Don’t be penny-wise but pound-foolish

Personal finance

For Father’s Day this coming Sunday, I celebrate my dad by remembering something he taught my brother and me early on. He told us that people who thought they were thrifty sometimes had a habit of focusing on saving small, everyday amounts (clipping coupons, saving cents on gas) while not doing much to and electronics items. They were being penny-wise but pound-foolish.

From The Dictionary of Cliches, by James Rogers:

“Overcareful about trivial things and undercareful about important ones. The literal image is of the person who fusses over small amounts of money to such an extent that he misses opportunities to save or make large amounts. But the figurative image goes way back; in ‘The Historie of Foure-footed Beastes’ (1607) Edward Topsell wrote: ‘If by covetousnesse or negligence, one withdraw from them their ordinary foode, he shall be penny wise, and pound foolish.”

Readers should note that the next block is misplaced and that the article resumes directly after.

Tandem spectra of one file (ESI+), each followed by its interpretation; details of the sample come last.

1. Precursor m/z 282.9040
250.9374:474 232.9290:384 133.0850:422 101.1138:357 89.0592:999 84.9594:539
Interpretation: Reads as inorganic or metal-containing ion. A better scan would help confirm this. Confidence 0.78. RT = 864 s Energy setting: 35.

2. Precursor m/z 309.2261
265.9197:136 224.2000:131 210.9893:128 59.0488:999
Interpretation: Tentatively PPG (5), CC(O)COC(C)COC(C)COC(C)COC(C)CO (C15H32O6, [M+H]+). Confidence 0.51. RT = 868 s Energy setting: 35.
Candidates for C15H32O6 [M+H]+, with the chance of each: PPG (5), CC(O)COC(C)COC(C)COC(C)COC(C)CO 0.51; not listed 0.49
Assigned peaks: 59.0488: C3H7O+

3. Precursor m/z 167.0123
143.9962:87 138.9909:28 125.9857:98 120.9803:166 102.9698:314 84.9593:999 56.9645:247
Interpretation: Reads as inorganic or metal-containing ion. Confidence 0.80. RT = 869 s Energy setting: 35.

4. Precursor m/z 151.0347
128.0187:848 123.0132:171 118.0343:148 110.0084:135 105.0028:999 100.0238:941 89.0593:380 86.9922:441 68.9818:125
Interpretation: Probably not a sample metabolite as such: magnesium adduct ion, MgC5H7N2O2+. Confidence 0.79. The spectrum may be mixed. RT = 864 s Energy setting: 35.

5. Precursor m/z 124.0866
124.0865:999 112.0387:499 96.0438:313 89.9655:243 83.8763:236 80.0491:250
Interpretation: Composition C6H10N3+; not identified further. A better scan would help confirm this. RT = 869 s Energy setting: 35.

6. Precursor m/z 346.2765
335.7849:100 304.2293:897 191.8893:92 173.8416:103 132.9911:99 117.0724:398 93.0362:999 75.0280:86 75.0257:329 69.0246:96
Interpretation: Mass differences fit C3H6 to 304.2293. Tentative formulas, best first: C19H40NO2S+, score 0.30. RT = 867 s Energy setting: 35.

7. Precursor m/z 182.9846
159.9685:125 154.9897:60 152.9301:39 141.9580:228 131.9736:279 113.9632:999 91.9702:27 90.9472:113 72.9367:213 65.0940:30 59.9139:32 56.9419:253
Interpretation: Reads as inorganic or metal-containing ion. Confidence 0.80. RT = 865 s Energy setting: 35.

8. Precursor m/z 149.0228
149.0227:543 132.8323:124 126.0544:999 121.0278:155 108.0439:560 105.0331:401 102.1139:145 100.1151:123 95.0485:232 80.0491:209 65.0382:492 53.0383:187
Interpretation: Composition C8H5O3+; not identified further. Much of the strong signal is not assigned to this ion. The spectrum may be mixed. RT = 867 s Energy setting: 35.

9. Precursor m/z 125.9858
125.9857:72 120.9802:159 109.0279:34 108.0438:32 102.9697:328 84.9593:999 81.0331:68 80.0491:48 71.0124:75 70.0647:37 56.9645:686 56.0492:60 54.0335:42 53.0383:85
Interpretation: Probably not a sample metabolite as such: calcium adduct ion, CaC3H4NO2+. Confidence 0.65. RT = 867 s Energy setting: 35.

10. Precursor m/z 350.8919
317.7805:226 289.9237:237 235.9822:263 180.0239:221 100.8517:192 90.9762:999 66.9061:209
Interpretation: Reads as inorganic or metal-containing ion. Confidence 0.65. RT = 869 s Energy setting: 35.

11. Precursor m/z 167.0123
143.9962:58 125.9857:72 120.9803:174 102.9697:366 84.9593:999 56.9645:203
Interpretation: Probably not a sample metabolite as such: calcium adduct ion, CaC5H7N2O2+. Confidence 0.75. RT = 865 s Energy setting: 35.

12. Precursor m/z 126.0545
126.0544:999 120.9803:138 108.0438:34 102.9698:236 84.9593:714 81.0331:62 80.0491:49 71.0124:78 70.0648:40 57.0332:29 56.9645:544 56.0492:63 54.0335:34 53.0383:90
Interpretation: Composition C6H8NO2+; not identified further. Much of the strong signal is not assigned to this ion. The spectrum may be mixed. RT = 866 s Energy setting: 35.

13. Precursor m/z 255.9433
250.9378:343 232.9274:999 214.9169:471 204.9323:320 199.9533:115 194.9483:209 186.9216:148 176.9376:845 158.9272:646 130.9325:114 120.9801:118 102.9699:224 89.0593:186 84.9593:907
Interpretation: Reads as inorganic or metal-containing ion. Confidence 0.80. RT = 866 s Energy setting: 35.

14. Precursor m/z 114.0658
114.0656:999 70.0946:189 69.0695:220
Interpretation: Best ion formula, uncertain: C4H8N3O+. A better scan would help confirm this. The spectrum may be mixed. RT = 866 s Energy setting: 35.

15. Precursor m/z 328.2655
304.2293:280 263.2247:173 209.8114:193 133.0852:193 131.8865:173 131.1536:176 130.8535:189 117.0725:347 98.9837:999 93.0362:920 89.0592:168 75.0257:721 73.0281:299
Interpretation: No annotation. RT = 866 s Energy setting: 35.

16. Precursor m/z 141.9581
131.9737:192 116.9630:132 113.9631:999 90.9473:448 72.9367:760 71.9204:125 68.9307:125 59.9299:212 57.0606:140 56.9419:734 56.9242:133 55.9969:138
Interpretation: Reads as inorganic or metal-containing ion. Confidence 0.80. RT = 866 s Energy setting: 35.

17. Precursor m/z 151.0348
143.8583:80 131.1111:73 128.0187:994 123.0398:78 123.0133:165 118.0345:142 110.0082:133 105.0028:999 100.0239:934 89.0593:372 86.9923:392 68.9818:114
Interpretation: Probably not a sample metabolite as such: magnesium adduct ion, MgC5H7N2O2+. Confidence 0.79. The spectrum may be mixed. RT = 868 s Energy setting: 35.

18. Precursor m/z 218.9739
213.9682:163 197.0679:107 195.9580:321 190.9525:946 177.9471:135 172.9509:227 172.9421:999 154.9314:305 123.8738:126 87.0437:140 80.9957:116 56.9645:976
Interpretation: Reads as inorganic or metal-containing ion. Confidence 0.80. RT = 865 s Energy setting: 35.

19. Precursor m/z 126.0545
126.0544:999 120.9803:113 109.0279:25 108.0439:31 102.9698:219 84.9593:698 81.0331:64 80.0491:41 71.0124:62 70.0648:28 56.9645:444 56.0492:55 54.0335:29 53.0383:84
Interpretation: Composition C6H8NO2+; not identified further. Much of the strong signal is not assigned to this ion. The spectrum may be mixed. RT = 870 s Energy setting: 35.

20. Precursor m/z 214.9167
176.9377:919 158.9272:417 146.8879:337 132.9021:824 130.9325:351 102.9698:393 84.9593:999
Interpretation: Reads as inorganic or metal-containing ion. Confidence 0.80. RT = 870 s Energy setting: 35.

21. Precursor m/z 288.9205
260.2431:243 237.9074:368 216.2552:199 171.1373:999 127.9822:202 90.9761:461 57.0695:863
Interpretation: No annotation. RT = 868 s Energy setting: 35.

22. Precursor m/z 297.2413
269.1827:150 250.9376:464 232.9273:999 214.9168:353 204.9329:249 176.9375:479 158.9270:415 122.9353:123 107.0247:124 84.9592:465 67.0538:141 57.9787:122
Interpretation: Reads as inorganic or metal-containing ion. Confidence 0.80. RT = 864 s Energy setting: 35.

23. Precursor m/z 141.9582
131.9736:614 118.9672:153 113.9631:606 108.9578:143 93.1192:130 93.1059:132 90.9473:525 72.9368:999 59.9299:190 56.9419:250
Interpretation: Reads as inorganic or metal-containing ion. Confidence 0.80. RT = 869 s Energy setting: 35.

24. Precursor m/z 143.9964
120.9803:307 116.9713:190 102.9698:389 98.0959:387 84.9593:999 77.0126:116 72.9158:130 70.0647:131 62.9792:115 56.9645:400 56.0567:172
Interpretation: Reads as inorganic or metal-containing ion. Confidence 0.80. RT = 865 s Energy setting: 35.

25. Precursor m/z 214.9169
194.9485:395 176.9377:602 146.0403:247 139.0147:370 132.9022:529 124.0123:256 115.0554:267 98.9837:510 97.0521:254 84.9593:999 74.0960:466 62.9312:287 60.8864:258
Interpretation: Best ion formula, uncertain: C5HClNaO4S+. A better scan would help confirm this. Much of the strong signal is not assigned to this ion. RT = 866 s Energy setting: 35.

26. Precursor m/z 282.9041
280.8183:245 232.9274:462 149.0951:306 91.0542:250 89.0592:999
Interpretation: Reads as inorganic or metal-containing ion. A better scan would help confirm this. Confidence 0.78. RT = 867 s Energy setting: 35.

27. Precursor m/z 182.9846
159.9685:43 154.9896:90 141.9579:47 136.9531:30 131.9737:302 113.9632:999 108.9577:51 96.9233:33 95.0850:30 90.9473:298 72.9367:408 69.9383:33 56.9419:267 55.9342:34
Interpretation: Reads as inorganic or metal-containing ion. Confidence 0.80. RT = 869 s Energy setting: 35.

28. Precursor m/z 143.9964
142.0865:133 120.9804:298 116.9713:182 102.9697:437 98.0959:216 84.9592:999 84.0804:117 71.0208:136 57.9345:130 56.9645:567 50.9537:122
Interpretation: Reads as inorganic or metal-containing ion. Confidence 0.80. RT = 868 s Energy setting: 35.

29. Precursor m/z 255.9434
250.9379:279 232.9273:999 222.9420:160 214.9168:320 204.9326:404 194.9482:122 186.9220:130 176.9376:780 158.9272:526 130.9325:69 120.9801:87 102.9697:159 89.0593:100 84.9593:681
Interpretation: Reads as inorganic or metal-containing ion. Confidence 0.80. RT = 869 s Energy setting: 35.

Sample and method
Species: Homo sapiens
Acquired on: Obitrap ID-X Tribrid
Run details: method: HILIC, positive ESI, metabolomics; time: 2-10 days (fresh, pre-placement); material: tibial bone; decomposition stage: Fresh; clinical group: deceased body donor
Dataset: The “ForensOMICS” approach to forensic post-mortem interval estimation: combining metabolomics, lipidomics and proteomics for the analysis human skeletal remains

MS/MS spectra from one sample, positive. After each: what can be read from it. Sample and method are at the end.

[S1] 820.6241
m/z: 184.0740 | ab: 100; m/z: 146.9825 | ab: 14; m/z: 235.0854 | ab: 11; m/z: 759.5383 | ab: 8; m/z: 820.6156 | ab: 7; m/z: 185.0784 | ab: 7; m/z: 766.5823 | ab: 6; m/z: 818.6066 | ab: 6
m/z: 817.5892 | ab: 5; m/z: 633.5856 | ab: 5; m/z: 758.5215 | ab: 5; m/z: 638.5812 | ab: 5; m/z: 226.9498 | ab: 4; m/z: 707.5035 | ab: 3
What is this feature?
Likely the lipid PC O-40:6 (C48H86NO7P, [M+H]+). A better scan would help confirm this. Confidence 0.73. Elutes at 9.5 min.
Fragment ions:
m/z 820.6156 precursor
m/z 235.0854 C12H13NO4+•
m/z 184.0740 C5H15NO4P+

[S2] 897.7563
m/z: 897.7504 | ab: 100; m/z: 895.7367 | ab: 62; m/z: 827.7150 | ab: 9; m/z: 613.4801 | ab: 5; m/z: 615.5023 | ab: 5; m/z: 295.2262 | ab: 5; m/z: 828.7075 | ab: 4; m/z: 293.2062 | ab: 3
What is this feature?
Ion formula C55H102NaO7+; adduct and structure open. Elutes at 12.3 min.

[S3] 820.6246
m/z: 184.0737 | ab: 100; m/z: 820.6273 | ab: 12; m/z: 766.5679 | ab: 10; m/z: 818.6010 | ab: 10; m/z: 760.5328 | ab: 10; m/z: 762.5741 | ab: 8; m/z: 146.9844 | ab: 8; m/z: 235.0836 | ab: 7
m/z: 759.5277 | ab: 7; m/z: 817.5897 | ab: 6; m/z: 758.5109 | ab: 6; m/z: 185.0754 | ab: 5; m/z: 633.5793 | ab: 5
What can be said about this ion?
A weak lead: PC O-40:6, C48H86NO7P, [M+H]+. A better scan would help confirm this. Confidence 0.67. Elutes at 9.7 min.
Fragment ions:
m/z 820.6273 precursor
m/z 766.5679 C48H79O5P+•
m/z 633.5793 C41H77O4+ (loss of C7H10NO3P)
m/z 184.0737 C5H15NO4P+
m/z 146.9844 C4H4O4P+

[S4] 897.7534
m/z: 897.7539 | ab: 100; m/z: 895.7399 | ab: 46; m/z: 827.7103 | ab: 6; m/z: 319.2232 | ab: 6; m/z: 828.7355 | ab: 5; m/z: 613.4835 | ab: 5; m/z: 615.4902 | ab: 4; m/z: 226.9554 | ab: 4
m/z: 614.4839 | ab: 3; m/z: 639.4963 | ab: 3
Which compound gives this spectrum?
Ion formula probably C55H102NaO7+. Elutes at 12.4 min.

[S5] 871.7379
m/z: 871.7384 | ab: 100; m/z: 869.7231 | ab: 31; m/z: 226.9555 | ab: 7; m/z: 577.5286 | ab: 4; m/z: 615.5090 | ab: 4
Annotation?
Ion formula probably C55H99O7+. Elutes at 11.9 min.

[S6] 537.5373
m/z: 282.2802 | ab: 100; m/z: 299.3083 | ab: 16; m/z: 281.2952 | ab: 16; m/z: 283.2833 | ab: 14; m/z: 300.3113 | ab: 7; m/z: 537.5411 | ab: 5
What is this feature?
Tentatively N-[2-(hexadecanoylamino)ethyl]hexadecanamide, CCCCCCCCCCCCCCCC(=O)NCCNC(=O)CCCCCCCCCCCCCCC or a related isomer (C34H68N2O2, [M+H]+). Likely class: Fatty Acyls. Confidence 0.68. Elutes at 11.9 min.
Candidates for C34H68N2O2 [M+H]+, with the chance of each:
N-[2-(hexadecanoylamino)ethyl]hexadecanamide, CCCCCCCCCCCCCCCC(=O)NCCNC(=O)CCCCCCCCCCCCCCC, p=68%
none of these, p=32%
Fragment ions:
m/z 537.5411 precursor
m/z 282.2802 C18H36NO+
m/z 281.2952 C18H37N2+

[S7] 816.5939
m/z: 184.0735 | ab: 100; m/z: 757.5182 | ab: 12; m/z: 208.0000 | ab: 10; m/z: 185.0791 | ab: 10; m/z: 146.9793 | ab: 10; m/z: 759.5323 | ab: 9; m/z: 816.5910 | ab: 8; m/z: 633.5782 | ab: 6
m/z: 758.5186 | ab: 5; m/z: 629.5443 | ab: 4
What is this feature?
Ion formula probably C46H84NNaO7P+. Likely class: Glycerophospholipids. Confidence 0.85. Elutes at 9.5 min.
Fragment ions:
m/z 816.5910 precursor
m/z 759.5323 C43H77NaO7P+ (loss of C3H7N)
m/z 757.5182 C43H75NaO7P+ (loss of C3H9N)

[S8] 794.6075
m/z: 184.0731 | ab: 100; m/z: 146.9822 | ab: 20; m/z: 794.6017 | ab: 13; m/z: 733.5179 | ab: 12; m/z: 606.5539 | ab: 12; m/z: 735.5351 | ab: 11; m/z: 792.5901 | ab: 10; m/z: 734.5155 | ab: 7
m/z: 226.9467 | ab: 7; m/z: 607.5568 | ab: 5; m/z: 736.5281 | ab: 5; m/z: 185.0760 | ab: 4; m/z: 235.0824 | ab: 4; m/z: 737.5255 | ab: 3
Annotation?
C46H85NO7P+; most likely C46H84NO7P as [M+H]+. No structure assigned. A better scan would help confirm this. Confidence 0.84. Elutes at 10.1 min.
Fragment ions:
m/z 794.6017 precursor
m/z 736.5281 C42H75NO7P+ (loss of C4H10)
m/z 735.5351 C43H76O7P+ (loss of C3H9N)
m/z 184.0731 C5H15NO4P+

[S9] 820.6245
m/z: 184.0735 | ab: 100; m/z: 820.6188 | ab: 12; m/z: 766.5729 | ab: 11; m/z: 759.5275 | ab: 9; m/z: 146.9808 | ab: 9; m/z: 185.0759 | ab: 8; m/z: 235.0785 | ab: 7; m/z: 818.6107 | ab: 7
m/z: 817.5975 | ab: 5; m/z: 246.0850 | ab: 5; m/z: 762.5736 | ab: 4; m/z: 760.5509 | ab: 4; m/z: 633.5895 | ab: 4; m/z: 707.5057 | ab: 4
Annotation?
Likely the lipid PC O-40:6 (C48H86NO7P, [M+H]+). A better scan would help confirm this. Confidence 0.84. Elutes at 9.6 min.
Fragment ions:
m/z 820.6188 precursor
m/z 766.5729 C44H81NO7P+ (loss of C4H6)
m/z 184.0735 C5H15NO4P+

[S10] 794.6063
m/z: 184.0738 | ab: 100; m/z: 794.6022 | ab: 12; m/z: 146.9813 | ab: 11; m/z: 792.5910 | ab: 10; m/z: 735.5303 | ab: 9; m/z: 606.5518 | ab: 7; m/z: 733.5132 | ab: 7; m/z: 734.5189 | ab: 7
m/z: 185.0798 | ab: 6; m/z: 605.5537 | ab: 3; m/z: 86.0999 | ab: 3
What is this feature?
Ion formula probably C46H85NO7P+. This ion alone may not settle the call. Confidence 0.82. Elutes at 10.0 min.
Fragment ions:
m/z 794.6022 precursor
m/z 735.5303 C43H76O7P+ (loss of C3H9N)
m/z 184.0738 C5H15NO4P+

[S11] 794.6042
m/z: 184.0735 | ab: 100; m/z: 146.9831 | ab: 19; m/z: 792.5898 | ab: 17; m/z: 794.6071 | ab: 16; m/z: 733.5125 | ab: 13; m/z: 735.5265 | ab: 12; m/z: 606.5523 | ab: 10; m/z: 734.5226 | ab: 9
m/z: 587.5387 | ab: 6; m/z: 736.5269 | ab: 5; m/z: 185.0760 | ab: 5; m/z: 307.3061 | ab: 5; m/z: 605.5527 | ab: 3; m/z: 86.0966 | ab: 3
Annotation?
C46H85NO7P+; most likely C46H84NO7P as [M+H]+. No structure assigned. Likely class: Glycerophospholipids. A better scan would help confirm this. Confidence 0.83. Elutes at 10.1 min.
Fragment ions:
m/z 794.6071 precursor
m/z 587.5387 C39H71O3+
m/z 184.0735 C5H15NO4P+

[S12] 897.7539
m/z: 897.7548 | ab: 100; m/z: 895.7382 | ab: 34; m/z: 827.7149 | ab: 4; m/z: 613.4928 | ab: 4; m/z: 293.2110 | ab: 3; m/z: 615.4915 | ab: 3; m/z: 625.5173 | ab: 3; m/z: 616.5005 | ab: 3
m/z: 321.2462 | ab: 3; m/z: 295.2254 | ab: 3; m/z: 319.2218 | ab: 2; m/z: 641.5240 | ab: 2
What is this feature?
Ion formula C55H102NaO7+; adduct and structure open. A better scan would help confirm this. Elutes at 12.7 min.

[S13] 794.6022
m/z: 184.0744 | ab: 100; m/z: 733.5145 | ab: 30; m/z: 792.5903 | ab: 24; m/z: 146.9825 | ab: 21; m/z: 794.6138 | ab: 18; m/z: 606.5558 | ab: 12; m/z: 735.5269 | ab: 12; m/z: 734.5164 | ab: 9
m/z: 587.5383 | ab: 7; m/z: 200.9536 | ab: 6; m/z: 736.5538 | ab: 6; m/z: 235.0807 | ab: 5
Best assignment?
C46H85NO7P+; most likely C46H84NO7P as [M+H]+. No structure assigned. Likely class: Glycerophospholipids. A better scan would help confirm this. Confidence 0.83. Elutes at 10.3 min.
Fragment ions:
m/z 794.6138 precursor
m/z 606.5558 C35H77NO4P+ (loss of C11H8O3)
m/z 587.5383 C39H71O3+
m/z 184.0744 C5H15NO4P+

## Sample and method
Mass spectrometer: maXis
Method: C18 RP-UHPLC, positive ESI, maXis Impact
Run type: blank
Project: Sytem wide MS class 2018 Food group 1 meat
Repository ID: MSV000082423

I remember being told something else by my parents that seemed illogical when I was younger, that the people we saw who drove nondescript cars and dressed like average people were more likely to be wealthy than the ones who flaunted their cars and brand names, who tended to be debt-ridden. Guess Warren Buffett and Bill Gates are living proof of this!

Happy Father’s Day weekend to all the dads out there, and thanks for teaching us about financial responsibility!


Look Good at Work and Become Indispensable Become an Excel Pro and Impress Your Boss


One Feedback on "Don’t be penny-wise but pound-foolish"

remodelaholic ideas for painting kitchen cabinets

Awesome! Its truly awesome post, I have got much clear idea regarding from this post.